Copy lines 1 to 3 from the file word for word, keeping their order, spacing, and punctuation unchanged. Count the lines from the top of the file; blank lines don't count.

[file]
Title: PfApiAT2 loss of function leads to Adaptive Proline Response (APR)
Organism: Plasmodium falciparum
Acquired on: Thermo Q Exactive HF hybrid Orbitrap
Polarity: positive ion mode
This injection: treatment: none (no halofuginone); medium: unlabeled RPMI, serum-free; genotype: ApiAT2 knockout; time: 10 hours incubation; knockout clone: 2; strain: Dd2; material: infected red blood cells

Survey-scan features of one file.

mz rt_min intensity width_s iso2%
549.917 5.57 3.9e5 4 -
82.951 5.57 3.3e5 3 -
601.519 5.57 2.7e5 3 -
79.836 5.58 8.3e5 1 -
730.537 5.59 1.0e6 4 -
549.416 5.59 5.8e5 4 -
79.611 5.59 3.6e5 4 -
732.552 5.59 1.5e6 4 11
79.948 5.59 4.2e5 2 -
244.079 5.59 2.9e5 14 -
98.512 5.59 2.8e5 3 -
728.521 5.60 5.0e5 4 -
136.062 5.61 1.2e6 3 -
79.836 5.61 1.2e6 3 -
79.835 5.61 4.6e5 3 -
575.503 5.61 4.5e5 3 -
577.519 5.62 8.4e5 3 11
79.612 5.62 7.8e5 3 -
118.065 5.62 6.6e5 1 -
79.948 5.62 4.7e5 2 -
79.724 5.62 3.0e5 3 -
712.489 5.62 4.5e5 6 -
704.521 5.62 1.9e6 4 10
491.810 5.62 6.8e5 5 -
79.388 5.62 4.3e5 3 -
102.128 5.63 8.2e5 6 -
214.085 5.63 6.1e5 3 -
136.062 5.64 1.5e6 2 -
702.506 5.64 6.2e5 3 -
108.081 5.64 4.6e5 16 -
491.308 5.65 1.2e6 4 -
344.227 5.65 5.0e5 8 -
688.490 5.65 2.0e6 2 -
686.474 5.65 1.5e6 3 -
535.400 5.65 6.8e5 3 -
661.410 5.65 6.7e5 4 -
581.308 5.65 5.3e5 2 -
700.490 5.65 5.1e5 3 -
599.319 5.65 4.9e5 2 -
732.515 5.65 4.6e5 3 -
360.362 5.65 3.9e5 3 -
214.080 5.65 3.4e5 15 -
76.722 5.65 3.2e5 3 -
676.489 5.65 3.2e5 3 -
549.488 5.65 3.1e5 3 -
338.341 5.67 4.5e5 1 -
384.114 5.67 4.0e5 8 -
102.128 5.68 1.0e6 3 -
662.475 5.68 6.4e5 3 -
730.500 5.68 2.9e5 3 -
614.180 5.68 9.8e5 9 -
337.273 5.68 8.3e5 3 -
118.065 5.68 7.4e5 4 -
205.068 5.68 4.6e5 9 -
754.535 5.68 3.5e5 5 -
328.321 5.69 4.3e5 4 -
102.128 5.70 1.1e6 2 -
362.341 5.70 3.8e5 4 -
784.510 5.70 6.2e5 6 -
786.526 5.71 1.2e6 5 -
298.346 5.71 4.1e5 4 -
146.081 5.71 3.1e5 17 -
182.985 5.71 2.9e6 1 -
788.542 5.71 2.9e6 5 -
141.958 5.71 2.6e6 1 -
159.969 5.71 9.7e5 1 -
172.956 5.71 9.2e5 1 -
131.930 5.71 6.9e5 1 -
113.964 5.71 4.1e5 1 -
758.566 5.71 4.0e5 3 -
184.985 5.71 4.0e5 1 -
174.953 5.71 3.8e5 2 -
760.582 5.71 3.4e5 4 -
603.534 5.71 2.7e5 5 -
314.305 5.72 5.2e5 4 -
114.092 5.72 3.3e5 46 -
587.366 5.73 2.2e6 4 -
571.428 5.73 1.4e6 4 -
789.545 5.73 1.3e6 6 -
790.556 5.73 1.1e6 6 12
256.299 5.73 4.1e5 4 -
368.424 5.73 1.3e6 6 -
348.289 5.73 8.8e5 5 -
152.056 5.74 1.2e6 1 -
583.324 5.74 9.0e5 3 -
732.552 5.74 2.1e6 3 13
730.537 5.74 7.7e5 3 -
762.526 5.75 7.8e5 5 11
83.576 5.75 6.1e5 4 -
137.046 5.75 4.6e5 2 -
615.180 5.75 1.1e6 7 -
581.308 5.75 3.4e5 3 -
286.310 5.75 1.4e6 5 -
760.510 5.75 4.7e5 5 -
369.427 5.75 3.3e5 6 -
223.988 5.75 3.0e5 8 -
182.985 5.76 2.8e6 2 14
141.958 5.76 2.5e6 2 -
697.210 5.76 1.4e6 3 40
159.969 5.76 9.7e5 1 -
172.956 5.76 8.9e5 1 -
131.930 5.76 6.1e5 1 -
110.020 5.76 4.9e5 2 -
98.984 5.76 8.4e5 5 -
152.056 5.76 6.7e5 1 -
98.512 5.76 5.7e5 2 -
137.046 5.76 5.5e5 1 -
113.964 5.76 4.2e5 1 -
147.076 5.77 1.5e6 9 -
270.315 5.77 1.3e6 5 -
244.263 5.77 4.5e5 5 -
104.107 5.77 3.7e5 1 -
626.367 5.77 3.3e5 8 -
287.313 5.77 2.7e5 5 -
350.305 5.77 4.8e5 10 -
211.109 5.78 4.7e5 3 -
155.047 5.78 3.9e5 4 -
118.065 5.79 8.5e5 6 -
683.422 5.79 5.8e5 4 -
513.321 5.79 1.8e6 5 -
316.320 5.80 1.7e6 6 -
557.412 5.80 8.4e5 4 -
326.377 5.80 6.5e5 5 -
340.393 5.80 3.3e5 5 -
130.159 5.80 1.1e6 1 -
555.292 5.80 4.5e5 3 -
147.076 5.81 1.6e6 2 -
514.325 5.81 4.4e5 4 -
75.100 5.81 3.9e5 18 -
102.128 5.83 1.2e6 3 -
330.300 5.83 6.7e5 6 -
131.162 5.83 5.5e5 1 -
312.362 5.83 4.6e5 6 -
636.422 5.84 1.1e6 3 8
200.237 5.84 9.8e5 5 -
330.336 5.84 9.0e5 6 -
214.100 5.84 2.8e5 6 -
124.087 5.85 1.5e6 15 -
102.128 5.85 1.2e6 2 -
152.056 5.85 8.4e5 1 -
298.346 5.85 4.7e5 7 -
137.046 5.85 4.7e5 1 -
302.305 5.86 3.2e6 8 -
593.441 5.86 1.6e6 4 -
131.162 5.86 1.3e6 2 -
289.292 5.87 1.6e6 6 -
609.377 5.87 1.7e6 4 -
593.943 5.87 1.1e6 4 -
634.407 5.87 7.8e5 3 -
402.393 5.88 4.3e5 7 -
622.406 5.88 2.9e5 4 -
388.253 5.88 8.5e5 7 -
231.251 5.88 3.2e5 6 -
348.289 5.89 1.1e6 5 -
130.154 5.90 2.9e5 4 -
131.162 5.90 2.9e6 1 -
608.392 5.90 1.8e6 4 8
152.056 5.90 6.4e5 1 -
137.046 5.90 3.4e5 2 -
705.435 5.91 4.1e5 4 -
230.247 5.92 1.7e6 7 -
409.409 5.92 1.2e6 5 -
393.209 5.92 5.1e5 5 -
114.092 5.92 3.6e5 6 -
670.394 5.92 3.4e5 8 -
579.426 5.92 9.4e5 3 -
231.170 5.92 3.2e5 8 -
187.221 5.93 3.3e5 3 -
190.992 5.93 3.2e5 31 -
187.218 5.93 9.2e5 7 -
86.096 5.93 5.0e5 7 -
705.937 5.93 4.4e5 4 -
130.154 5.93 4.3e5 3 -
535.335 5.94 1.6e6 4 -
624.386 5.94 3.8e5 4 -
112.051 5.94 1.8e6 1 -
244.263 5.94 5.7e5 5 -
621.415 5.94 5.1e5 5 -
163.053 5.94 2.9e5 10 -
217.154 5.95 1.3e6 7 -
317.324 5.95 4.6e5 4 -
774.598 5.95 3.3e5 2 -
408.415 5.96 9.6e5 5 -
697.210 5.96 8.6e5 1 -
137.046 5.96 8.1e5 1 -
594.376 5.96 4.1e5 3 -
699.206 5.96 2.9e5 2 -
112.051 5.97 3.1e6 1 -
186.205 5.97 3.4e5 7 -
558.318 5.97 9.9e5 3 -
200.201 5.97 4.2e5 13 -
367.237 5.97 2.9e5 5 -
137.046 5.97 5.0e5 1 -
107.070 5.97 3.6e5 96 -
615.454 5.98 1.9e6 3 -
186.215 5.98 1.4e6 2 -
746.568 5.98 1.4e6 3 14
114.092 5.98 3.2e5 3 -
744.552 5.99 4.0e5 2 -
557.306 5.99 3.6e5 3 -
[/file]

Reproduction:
Title: PfApiAT2 loss of function leads to Adaptive Proline Response (APR)
Organism: Plasmodium falciparum
Acquired on: Thermo Q Exactive HF hybrid Orbitrap